According to the studies of the Center for Innovation and Sustainability in Local Media from de University of Carolina, a lot of local newspaper has closed in the US since 2004. It is not news to anyone that the media are having a world crisis because the economic model that sustained them is no longer profitable. For a long long time, publicity was the great support of the media, which paid to put their advertising in media such as the newspaper, since it was the only way to reach the masses. With the arrival of the internet and social networks, that is over and advertising no longer depends on the media. On the other hand, when the media moved to the internet, they did it for free and people got used to having unpaid information.

Reflection: Art in space

Today we were given a little break from workshops and we took the opportunity to walk around East Lansing. I decided to spend my afternoon at the MSU Art Museum checking out ‘A brief history of art in space’ exhibition. The collection of photos chosen for this exhibition show some of the objects humans have sent into space in the hopes of these representations of humankind reaching other forms of life outside our planet. In 1977, a group of scientists created the Golden Record: a copper disc containing music, images and natural sounds from earth and sent it out to travel through the galaxy on Voyager 1 and 2 probes. More recently, in 2012, artist Trevor Panglen chose a series of photographs that depict earth and our species and stored the images in an ultra archival disc that is supposed to last billions of years while orbiting the earth attached to a satellite.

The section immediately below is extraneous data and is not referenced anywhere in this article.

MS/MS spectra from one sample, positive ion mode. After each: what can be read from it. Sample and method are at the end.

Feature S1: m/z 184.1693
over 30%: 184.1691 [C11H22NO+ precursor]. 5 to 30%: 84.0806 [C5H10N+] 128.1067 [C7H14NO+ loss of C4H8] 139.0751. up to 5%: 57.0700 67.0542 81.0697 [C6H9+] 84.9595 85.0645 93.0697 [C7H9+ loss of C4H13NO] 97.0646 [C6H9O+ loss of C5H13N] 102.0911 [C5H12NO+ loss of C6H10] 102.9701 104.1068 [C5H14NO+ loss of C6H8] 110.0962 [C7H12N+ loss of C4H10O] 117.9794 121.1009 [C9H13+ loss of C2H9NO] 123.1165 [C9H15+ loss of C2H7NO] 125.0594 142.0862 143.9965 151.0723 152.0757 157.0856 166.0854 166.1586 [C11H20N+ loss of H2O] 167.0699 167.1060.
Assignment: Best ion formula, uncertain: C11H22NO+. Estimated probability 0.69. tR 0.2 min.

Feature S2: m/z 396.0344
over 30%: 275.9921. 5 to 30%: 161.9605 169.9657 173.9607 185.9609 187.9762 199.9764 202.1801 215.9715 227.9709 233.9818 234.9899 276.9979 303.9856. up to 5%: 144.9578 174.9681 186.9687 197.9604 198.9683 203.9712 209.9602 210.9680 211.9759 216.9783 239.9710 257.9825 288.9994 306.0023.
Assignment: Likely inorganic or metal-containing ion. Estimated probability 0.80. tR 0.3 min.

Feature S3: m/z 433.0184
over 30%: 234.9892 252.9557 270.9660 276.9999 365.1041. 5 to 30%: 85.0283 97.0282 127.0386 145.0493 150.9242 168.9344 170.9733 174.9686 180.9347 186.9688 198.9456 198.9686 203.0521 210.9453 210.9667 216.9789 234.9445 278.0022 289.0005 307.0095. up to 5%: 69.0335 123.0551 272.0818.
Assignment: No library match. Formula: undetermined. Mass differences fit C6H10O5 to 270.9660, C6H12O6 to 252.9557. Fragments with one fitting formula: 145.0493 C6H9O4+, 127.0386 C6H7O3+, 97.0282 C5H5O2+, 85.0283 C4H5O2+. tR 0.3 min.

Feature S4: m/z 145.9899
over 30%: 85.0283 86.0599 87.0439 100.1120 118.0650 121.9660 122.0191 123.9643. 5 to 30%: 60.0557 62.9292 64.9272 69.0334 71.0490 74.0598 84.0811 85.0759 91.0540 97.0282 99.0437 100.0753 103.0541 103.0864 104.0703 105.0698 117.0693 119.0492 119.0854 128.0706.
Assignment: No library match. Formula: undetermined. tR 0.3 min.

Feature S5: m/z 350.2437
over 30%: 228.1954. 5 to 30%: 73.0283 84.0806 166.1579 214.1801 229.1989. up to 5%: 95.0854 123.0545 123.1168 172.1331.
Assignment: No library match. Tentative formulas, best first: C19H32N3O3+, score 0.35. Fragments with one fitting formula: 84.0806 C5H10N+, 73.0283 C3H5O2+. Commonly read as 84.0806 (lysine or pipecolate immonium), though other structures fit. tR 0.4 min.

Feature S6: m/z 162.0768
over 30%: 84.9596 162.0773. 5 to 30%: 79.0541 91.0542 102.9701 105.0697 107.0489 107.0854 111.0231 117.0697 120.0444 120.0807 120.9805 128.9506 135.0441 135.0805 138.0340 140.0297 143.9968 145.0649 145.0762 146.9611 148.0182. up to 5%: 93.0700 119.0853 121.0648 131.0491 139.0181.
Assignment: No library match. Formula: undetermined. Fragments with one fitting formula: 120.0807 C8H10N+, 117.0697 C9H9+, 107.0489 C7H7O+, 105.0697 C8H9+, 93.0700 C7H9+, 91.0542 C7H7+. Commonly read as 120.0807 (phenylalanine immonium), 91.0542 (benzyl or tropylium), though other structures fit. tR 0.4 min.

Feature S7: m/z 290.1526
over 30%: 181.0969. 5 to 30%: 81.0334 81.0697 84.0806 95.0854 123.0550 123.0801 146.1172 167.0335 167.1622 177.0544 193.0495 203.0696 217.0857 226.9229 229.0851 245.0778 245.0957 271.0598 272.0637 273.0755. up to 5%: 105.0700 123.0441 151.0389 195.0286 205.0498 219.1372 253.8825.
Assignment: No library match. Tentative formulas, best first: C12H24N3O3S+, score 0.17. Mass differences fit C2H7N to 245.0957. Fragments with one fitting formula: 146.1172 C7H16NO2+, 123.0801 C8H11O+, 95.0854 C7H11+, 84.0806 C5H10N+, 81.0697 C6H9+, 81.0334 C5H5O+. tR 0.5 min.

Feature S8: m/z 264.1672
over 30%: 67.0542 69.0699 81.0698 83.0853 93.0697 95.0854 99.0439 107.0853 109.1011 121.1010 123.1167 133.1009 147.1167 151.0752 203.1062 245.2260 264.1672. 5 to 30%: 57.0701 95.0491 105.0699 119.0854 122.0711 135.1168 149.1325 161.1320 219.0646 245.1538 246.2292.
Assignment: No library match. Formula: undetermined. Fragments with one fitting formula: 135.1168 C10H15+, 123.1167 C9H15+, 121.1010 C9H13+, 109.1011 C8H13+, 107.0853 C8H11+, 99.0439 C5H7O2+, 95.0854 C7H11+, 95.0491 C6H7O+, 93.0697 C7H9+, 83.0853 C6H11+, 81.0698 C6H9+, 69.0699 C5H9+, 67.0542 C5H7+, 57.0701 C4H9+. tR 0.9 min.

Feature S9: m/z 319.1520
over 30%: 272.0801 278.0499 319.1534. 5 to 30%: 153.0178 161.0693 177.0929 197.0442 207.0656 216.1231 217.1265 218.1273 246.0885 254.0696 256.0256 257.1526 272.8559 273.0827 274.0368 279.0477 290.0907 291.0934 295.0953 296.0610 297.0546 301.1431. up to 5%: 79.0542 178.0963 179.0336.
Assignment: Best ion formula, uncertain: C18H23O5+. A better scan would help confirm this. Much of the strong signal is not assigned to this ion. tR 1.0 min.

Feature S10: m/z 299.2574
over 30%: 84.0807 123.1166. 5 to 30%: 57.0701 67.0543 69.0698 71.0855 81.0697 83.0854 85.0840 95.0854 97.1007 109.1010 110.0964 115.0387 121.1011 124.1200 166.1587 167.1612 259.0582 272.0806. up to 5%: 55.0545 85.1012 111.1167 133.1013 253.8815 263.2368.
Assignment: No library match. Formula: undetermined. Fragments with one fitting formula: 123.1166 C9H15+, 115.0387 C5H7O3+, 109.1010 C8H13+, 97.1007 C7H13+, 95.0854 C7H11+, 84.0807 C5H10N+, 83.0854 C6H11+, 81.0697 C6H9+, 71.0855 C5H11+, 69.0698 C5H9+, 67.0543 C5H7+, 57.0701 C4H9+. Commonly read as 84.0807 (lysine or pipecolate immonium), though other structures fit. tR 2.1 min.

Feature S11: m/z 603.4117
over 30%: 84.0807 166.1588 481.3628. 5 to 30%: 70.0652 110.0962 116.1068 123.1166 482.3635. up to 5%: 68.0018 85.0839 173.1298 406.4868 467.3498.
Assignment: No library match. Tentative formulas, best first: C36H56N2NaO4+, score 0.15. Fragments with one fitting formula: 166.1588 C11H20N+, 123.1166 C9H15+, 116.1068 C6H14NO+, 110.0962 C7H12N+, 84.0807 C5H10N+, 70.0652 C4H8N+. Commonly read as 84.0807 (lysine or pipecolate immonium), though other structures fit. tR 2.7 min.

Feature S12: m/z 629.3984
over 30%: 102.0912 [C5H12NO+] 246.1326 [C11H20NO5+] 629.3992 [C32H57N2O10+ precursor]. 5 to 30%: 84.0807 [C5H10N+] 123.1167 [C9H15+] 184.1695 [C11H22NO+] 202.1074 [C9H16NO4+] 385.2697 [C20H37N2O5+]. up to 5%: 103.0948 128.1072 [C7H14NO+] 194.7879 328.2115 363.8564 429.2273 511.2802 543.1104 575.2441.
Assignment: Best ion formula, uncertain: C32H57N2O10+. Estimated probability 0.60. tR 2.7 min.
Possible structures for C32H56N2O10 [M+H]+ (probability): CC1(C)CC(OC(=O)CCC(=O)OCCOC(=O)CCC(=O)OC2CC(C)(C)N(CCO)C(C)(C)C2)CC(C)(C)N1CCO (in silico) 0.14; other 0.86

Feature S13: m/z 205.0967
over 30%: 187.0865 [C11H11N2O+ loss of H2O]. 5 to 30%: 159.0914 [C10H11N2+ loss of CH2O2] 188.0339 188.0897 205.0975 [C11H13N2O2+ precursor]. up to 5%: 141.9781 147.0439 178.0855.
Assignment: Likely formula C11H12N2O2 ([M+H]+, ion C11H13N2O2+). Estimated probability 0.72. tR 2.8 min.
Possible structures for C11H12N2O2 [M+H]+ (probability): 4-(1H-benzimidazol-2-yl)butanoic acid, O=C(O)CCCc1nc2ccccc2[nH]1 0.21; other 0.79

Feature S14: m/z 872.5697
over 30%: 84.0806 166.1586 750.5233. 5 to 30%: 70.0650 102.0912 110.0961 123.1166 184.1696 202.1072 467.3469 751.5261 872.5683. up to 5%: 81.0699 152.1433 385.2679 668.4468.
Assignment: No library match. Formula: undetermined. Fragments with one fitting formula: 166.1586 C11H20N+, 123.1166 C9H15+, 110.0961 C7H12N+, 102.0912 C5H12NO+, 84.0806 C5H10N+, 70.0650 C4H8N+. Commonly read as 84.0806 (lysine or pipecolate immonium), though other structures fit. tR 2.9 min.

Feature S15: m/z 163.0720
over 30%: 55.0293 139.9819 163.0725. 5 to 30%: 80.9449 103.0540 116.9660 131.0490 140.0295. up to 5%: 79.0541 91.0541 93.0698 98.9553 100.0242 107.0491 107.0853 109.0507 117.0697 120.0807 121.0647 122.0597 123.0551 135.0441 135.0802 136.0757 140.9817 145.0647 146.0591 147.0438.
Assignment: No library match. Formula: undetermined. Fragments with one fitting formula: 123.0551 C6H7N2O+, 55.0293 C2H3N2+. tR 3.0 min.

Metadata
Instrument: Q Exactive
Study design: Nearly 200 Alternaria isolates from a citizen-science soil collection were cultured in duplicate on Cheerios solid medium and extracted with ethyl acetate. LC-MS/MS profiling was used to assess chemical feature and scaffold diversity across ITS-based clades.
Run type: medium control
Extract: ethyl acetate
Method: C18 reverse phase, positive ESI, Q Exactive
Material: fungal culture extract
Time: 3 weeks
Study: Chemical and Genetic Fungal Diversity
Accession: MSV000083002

Reflection: What could artificial intelligence do with FOIA?

If FOIA requests can be submitted by any US citizen, foreign person or “even a dog,” as journalist M.L. Elrick jokes about, what kind of questions could an artificial intelligence system ask? What kind of information could be requested by something that knows and can process vast amounts of information about governments, bureaucracies and data systems? What kind of questions and answers could they make public for humans? When a member of the public asks German composer Karlheinz Stockhausen about the dehumanization of contemporary music and arts in his 1972’s lecture “Four Criteria of Electronic Music,” he paraphrases Sri Araubindo’s, an Indian yoga master, poet and 21st century philosopher of the first half of the Twentieth Century, idea of evolution – or involution, as he corrects himself: “We are in a situation nowadays that is comparable (…) with when the first so called human beings came out of the kingdom that scientists do not call human beings.”

This jump took place when an ape took a flesh bone and killed another one with a bone in order to survive, Stockhausen says Araubindo’s said. The era of  intelligence came along.

Reflection: “Journalism is life”

Today we learned new tips about investigative journalism and collaborations with the Pulitzer price winner M.L. Erick. He was kind enough to talk to us about his job and the strategies he has to do an investigative piece. He taught us to remember that there’s always a story to tell, so you just need to find it, search for the facts and then figure out the best way to tell it. Here are some of the most important tips for your investigation:

1. What do I need to tell this story?

Opinion: Journalism in the era of “post-truth”

What does a Pulitzer Prize winner think about the current challenges faced by journalism? M.L. Elrick won the most important journalistic award in the USA for his stores about local politics in Detroit. For him, the most important thing in a story are the facts. “Always let the facts get in the way of a good story,” Elrick said. But what happens to the so-called phenomenon of “post truth,” when the facts are replaced by credible lies?